Humanum ex machina: Translation in the post-global, posthuman world

Mark O’Thomas

Abstract

Translation sits at the epicentre of the biotech era’s exponential growth. The terms of reference of this discipline are increasingly unstable becoming as humans interface with machines, become melded with them, and ultimately become a networked entity alongside other networked entities. In this brave new world, the posthuman offers a critical perspective that allows us to liberate our thinking in new ways and points towards the possibility of a translation theory that actively engages with other disciplines as a response to disciplinary hegemony. This article looks at how technology has changed and is changing translation. It then explores the implications of transhumanism and the possibilities for a posthuman translation theory. Ultimately, the survival of translation studies will be contingent on the survival of translation itself and its ability to question its own subjective, posthuman self.

Keywords
Table of contents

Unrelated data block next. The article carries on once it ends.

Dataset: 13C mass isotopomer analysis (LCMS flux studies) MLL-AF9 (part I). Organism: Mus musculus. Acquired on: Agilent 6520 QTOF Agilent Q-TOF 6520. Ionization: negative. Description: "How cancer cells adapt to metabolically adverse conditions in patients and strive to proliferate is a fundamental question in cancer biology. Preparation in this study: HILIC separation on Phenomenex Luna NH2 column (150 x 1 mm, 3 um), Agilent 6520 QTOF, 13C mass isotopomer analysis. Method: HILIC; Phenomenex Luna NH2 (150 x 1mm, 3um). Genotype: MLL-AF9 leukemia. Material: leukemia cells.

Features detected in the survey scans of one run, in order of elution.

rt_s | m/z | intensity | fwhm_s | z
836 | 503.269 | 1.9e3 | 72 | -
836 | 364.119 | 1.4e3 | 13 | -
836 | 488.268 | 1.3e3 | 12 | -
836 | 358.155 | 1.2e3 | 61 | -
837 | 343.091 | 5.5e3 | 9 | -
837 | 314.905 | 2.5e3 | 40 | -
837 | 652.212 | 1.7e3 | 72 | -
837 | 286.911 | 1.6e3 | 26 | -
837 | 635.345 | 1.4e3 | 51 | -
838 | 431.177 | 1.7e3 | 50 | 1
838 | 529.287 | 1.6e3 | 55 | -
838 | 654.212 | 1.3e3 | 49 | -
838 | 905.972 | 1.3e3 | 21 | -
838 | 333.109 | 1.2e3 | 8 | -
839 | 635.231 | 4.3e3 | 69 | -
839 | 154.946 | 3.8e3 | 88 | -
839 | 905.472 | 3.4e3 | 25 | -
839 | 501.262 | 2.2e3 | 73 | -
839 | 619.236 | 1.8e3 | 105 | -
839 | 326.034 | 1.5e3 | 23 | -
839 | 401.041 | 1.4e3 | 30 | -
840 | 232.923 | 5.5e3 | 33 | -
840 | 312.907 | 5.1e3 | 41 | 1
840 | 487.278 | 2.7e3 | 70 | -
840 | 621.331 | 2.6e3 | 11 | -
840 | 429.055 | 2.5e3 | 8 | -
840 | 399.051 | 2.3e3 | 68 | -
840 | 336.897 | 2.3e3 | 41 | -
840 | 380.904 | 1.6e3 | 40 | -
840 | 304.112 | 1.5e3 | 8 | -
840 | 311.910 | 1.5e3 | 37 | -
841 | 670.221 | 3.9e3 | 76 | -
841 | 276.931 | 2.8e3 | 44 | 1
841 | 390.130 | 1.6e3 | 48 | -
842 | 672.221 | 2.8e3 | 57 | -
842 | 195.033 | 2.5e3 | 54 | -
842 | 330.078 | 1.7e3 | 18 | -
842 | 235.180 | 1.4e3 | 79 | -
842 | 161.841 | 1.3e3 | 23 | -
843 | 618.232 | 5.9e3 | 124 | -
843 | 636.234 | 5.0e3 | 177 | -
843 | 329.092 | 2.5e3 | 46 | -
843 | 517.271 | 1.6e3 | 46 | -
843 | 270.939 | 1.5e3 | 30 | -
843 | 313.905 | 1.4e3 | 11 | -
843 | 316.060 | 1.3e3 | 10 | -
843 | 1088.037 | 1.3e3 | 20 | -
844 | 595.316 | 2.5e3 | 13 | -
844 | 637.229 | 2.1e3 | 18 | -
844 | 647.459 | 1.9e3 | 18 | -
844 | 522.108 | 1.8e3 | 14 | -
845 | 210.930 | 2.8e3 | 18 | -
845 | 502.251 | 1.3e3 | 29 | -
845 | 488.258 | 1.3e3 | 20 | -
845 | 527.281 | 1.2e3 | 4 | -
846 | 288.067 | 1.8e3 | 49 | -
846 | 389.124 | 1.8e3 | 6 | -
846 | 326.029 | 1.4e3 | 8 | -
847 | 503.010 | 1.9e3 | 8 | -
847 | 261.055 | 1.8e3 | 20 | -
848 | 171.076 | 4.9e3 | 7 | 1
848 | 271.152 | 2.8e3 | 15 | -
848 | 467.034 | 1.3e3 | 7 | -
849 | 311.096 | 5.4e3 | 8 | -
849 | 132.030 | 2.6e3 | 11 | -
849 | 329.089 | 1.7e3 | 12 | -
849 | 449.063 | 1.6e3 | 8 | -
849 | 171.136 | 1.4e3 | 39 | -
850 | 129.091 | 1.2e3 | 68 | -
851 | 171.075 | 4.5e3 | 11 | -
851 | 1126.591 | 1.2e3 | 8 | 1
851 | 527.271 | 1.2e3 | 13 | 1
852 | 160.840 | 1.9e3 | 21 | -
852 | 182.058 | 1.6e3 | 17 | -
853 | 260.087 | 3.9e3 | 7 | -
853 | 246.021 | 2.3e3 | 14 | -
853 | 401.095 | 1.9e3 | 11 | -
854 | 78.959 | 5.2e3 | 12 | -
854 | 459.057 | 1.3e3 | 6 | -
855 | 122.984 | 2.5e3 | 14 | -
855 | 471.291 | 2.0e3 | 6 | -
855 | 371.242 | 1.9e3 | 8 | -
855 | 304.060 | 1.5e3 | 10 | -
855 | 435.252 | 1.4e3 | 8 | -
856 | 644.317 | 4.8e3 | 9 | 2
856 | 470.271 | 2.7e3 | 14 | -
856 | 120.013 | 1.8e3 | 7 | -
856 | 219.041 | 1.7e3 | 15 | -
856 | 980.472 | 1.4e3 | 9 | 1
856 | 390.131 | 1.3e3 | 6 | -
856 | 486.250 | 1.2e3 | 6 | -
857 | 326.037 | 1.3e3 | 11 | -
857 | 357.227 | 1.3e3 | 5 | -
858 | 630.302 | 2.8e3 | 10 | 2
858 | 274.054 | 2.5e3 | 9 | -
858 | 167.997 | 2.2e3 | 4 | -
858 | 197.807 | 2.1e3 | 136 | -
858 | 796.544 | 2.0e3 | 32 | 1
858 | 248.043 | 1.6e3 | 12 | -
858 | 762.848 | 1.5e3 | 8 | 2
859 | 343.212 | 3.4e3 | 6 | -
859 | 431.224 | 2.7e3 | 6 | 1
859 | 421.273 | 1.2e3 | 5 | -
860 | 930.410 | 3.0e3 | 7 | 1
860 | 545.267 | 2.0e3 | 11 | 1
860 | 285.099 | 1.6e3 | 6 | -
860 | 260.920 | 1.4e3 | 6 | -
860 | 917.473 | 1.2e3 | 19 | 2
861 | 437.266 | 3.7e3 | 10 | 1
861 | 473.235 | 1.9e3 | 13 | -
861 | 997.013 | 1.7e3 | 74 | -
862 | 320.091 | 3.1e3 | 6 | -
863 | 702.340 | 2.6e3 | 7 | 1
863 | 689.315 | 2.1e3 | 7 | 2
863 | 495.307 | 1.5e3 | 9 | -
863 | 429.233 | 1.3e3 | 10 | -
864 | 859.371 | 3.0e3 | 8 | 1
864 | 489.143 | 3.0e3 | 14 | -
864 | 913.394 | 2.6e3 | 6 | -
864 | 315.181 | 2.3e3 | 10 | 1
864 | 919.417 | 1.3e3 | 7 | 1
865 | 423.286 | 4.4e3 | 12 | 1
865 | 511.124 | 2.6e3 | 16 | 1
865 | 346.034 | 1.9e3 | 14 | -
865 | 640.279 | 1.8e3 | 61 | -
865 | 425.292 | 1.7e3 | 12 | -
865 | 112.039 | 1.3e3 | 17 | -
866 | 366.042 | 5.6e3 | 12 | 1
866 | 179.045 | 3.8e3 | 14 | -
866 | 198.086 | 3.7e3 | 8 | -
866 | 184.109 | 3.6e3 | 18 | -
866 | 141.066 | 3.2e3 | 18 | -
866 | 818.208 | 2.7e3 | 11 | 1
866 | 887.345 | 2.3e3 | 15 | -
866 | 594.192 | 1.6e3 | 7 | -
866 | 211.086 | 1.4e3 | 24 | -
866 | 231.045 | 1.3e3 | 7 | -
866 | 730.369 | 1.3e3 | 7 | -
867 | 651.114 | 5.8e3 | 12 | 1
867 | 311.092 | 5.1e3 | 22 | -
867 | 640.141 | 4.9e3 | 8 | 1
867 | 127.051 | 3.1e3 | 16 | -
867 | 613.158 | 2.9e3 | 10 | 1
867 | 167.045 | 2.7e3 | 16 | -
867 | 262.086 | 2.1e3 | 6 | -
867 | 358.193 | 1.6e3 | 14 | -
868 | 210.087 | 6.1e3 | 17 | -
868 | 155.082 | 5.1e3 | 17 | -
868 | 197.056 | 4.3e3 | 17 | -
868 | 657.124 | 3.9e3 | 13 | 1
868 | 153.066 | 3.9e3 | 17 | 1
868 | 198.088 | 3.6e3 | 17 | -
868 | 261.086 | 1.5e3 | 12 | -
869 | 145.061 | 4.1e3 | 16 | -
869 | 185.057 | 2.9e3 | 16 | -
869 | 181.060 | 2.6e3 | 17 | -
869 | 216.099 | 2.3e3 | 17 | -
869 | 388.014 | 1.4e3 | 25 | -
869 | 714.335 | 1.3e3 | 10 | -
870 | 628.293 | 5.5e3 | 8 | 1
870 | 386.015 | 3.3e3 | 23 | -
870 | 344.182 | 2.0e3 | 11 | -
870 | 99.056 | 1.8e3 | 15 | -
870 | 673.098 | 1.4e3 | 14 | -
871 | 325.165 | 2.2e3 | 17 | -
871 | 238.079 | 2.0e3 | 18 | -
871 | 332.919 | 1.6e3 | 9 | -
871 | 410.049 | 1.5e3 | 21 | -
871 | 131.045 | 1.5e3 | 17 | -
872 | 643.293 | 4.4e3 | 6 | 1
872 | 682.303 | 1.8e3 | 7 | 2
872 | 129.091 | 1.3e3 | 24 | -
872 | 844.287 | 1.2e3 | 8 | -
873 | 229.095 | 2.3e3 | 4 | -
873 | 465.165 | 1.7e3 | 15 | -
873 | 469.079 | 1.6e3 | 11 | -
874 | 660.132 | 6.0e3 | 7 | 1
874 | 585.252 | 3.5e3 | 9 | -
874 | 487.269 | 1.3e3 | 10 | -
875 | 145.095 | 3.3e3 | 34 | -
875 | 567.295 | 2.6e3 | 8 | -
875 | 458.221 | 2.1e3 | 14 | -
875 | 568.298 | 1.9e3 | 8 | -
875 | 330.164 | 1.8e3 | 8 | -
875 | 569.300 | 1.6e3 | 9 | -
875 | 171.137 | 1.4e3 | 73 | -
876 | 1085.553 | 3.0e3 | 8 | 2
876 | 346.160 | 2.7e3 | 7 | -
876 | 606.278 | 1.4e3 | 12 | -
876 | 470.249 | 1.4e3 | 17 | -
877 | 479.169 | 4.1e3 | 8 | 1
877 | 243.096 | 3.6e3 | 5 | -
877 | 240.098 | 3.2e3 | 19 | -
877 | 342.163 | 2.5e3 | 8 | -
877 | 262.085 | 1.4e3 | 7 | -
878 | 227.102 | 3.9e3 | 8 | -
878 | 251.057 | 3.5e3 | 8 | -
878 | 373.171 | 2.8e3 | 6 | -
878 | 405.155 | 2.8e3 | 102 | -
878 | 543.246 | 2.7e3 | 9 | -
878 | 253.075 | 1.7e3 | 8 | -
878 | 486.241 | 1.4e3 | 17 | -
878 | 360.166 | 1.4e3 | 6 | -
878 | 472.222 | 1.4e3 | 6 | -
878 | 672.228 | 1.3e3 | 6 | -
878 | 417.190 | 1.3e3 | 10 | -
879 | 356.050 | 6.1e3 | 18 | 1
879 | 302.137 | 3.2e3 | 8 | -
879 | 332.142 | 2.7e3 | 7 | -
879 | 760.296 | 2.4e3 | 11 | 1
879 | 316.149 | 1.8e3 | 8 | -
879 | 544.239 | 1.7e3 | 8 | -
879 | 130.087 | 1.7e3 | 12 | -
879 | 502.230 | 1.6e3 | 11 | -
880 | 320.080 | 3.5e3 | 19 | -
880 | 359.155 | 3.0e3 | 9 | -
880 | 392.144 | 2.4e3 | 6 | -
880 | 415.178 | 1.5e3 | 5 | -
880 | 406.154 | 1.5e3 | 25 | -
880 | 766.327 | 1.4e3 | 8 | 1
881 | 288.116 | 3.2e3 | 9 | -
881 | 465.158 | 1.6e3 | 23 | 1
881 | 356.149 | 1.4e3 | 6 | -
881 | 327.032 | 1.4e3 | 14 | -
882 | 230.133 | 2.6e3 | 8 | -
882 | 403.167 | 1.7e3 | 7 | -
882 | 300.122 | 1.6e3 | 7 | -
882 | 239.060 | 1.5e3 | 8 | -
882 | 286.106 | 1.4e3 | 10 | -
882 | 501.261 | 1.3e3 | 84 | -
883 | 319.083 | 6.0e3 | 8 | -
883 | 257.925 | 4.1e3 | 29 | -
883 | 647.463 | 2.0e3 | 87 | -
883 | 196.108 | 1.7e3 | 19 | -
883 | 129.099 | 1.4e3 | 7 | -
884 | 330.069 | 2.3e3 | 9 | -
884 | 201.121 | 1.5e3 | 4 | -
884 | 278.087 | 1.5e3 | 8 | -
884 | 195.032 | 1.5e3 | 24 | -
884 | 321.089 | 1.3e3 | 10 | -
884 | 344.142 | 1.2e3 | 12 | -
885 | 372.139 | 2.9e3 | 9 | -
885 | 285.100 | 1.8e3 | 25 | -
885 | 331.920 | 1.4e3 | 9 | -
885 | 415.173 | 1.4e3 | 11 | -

There is a scene in Alex Garland’s film Ex Machina (2015) where it becomes apparent that Kyoko, the beautiful Japanese personal assistant of technology Wunderkind Nathan Bateman, is a perfect robotic replica of a human, but with one significant flaw: she lacks the power of speech. This scene mirrors the core research problem of artificial intelligence (AI) over the past fifty years, because human language stands as the last, near-unattainable bastion that once cracked can open the floodgates to unimaginable consequences. In the film, these consequences come to the fore when it transpires that Kyoko is nothing more than an early prototype to the much more sophisticated Ava, whose advanced communication skills begin to problematize notions of humanity, consciousness and sentience. Like many other treatments of possible worlds where technological advance becomes linked with a dystopian end of humanity, Garland’s future is one where advancements in language processing pose a direct threat to human life. Ava’s ability to pass the Turing test gives way to more familiar plot lines that see her attacking the creators who made her while en route to a new sense of sentient freedom.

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